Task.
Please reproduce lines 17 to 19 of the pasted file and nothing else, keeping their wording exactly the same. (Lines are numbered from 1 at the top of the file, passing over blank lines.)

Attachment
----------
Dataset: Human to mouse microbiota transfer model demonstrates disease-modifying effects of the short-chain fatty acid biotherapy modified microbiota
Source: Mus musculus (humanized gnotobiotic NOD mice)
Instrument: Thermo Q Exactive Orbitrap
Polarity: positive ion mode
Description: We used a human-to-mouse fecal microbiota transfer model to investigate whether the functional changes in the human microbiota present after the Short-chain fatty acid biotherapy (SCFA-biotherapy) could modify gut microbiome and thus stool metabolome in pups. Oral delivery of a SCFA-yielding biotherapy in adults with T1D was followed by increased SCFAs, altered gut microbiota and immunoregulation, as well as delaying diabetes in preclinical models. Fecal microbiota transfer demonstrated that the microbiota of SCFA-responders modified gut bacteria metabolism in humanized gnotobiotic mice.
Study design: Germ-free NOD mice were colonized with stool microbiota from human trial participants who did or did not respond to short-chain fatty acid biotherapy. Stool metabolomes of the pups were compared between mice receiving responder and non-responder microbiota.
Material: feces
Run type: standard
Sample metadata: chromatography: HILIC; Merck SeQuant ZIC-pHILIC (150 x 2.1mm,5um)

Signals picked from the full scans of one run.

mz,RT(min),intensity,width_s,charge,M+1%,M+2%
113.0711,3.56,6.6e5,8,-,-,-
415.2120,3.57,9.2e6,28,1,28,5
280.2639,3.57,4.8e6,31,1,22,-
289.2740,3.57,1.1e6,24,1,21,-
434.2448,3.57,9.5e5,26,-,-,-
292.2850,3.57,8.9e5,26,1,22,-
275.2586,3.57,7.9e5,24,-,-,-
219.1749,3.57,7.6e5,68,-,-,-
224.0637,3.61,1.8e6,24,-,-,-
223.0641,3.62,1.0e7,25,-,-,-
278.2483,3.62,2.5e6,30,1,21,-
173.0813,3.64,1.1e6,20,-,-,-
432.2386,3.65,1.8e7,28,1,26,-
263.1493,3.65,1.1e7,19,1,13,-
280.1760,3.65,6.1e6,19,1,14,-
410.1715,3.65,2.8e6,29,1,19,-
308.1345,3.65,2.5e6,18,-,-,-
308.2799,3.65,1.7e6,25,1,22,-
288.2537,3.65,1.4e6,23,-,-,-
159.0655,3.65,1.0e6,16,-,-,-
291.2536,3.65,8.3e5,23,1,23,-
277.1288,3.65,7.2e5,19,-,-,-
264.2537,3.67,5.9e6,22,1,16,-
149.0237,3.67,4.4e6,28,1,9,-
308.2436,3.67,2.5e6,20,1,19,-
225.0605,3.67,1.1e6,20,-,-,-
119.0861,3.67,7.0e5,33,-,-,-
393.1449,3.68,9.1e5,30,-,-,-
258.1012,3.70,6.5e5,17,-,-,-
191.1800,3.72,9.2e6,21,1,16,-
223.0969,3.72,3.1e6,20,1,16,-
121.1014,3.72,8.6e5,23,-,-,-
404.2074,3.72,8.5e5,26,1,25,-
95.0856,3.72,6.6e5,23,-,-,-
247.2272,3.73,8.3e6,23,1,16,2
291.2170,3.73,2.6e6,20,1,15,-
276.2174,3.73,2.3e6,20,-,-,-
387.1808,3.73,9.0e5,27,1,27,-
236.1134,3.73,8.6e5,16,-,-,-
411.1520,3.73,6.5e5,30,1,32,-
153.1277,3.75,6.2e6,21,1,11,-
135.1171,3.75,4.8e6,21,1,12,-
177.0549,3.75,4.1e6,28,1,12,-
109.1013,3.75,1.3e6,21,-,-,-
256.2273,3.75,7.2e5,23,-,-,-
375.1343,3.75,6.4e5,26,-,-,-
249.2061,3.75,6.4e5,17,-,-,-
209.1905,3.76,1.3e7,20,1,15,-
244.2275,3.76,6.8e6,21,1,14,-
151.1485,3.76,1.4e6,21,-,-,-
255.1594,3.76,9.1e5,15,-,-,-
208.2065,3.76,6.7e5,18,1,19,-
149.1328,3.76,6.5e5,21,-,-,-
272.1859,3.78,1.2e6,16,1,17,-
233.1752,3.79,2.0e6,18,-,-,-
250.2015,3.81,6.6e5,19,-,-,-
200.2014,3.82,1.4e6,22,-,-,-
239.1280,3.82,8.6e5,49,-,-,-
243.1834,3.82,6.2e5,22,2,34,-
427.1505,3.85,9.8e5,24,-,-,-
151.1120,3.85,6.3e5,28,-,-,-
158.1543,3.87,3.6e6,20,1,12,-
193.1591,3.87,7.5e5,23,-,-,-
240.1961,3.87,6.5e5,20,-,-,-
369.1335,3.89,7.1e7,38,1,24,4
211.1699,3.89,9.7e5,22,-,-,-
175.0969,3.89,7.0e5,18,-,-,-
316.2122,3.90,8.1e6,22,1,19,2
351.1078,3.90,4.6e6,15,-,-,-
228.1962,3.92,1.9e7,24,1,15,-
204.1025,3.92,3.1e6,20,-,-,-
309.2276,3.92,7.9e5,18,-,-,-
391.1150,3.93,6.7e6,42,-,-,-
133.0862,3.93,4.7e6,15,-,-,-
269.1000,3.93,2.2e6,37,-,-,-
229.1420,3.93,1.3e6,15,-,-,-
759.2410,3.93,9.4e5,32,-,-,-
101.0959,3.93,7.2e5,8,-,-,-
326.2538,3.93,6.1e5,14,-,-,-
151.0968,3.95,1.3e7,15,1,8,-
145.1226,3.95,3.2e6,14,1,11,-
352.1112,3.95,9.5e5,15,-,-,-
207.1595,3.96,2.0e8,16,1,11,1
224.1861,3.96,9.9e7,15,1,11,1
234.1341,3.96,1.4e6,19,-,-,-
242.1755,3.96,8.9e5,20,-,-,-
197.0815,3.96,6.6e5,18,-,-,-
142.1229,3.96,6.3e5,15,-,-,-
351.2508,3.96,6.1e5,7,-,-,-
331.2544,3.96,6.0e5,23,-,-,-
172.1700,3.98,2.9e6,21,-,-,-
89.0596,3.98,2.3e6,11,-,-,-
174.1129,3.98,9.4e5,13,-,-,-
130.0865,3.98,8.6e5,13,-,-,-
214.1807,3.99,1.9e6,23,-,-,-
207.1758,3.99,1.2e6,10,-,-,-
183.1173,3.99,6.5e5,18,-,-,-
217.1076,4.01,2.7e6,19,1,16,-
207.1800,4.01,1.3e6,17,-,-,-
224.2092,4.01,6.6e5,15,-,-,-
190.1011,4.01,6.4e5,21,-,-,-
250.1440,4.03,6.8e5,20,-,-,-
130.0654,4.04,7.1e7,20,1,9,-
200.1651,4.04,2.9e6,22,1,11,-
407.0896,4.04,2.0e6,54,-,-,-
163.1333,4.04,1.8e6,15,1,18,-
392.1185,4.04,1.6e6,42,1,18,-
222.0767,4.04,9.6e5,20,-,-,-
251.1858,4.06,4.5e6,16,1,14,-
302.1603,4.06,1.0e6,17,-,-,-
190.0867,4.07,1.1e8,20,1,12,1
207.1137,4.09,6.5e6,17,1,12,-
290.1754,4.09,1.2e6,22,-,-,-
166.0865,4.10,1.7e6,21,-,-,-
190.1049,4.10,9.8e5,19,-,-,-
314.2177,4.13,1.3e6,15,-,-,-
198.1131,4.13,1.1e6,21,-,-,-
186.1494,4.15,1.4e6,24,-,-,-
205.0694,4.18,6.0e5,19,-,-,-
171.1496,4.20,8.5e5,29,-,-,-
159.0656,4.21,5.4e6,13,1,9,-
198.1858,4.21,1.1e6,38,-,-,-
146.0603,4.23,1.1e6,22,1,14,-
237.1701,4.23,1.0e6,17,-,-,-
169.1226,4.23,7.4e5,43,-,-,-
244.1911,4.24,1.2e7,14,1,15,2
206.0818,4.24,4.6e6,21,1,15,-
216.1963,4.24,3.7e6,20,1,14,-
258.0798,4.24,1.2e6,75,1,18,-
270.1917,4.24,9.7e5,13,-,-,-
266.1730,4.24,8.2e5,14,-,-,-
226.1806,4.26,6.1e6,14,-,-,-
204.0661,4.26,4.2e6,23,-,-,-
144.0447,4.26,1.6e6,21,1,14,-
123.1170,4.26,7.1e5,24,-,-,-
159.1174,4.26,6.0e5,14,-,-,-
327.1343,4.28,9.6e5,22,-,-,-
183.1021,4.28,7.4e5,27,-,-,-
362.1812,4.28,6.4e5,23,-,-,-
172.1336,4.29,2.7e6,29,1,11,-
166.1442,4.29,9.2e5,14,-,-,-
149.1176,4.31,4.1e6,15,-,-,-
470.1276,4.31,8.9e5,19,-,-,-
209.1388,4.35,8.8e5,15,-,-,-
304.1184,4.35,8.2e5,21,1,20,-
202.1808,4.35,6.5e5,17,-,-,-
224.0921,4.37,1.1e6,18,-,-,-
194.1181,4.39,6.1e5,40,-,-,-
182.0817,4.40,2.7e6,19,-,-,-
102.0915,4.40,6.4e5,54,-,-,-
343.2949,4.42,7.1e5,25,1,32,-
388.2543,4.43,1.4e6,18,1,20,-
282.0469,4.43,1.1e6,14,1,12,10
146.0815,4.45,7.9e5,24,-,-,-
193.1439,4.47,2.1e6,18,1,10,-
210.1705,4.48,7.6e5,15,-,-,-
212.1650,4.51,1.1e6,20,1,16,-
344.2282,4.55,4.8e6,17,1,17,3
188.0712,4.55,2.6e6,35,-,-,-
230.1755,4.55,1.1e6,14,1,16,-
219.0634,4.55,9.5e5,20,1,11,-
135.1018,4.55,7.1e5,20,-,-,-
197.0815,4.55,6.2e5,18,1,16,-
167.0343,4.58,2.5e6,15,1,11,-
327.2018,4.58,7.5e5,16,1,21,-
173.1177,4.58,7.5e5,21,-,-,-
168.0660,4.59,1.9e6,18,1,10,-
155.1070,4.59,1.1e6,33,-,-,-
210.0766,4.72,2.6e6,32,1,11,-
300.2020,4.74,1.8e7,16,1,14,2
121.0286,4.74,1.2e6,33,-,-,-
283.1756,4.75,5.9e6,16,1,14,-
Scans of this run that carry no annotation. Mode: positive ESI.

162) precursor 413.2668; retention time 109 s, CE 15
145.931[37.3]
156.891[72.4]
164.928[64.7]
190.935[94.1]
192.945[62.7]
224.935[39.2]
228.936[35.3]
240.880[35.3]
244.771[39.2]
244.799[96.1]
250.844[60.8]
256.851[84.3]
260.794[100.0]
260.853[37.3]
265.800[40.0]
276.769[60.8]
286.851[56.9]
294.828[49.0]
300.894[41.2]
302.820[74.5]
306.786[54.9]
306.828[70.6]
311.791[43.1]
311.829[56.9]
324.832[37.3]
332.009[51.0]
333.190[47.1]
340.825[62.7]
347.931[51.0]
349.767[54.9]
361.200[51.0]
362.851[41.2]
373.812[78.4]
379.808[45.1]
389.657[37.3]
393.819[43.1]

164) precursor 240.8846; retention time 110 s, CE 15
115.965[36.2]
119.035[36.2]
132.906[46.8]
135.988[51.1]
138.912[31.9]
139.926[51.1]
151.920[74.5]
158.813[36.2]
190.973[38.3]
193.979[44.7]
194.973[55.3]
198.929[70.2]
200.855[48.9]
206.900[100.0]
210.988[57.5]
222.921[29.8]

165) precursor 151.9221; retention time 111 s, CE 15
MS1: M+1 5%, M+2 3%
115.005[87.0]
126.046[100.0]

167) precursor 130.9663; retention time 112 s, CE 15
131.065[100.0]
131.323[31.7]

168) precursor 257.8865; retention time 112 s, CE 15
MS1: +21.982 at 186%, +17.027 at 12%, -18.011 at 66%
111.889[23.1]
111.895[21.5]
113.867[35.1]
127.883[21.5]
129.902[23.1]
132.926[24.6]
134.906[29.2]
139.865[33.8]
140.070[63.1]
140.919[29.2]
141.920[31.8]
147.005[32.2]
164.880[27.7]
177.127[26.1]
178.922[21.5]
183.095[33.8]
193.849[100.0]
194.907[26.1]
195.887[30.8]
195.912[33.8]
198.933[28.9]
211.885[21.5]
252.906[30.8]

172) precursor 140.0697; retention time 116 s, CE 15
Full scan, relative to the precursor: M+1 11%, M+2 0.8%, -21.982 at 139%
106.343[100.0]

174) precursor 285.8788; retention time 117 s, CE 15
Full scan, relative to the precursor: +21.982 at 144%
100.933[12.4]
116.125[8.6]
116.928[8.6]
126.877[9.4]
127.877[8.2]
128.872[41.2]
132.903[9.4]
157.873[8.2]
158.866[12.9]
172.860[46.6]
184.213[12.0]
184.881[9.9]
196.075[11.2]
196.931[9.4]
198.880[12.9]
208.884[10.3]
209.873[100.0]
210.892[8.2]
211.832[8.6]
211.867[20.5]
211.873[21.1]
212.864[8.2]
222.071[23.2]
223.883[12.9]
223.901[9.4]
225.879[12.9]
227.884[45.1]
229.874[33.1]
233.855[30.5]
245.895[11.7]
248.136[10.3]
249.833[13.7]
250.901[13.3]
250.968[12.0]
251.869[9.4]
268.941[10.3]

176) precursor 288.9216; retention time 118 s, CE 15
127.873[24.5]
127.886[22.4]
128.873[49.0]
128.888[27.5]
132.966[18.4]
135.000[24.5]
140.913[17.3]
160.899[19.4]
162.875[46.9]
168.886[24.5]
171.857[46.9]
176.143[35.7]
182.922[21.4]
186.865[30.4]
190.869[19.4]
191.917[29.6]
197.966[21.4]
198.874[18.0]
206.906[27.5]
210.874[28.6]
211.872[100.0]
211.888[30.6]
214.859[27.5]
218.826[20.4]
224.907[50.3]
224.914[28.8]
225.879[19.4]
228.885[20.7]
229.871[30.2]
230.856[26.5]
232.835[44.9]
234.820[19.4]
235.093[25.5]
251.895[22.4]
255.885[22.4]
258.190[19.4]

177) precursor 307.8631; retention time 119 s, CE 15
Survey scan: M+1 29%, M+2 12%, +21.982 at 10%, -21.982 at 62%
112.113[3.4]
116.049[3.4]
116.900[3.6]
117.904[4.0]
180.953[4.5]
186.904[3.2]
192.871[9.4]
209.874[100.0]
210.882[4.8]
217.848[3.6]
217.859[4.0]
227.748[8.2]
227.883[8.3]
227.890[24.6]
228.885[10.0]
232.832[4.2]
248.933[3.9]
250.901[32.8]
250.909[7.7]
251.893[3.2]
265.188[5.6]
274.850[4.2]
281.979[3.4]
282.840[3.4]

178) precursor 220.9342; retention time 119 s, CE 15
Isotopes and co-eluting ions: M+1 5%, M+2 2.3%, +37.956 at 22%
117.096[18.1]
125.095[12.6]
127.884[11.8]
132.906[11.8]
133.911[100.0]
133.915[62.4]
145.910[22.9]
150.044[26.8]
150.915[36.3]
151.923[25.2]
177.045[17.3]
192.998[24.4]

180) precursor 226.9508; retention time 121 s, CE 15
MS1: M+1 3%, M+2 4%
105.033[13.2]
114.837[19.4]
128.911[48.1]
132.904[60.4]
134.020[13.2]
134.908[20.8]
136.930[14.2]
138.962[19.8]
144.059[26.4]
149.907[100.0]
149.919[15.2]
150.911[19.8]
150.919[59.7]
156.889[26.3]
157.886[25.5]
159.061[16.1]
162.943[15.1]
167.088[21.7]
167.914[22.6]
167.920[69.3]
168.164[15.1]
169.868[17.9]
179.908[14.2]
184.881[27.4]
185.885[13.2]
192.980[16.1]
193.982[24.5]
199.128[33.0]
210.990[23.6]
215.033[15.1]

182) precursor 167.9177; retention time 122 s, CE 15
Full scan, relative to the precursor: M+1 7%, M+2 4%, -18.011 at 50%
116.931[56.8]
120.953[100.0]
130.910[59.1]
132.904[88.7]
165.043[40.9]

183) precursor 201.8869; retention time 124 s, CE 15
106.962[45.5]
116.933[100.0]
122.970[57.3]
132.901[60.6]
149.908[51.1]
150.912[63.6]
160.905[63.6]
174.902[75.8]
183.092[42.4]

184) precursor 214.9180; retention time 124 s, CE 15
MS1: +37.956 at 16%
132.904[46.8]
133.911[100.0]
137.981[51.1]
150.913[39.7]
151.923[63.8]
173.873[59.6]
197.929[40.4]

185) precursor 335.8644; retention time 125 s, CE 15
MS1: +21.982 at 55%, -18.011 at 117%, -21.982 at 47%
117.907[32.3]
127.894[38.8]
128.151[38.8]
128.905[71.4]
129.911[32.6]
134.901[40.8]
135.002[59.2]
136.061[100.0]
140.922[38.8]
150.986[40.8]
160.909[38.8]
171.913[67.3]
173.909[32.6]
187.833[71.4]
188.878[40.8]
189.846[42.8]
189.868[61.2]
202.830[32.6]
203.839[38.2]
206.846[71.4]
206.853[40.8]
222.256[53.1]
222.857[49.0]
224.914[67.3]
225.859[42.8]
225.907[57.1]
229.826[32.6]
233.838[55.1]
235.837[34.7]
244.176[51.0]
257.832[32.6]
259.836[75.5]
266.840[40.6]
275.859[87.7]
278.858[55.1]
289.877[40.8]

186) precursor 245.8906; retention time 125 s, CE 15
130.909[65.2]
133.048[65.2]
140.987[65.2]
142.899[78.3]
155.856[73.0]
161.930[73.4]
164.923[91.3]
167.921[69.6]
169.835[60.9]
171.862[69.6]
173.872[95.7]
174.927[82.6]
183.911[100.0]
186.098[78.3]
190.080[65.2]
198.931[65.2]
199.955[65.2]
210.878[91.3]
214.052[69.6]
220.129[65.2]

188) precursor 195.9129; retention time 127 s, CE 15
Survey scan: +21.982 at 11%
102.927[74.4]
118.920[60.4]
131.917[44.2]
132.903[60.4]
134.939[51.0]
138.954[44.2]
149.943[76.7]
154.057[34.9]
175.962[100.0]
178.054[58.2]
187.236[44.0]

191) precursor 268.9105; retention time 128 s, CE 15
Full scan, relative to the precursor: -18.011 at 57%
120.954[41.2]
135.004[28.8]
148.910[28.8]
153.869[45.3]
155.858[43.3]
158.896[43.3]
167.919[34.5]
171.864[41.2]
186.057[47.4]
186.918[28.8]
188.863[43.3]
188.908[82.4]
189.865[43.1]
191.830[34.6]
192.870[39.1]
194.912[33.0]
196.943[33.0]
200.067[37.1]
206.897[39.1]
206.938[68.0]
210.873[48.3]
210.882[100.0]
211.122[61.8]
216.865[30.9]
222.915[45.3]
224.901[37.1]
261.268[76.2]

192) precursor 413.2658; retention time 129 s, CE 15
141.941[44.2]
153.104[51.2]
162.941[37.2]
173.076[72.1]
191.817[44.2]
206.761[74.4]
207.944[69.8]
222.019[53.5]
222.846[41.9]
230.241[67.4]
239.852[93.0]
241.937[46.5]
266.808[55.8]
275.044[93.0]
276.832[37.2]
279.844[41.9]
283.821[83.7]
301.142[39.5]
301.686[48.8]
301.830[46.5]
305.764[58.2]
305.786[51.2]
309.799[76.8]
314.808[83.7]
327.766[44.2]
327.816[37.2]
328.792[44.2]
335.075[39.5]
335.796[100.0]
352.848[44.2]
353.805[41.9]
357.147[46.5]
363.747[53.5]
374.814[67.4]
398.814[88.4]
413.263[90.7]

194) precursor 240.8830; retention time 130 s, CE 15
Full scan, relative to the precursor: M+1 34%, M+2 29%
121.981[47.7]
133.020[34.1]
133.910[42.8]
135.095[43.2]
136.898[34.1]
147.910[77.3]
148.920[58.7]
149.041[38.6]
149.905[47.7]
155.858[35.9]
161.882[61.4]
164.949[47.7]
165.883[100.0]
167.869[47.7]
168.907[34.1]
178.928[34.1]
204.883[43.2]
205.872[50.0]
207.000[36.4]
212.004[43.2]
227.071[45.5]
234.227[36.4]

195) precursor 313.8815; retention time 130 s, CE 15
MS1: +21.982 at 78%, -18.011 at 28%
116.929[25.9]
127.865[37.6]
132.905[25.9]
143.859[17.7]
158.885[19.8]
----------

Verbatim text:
292.2850,3.57,8.9e5,26,1,22,-
275.2586,3.57,7.9e5,24,-,-,-
219.1749,3.57,7.6e5,68,-,-,-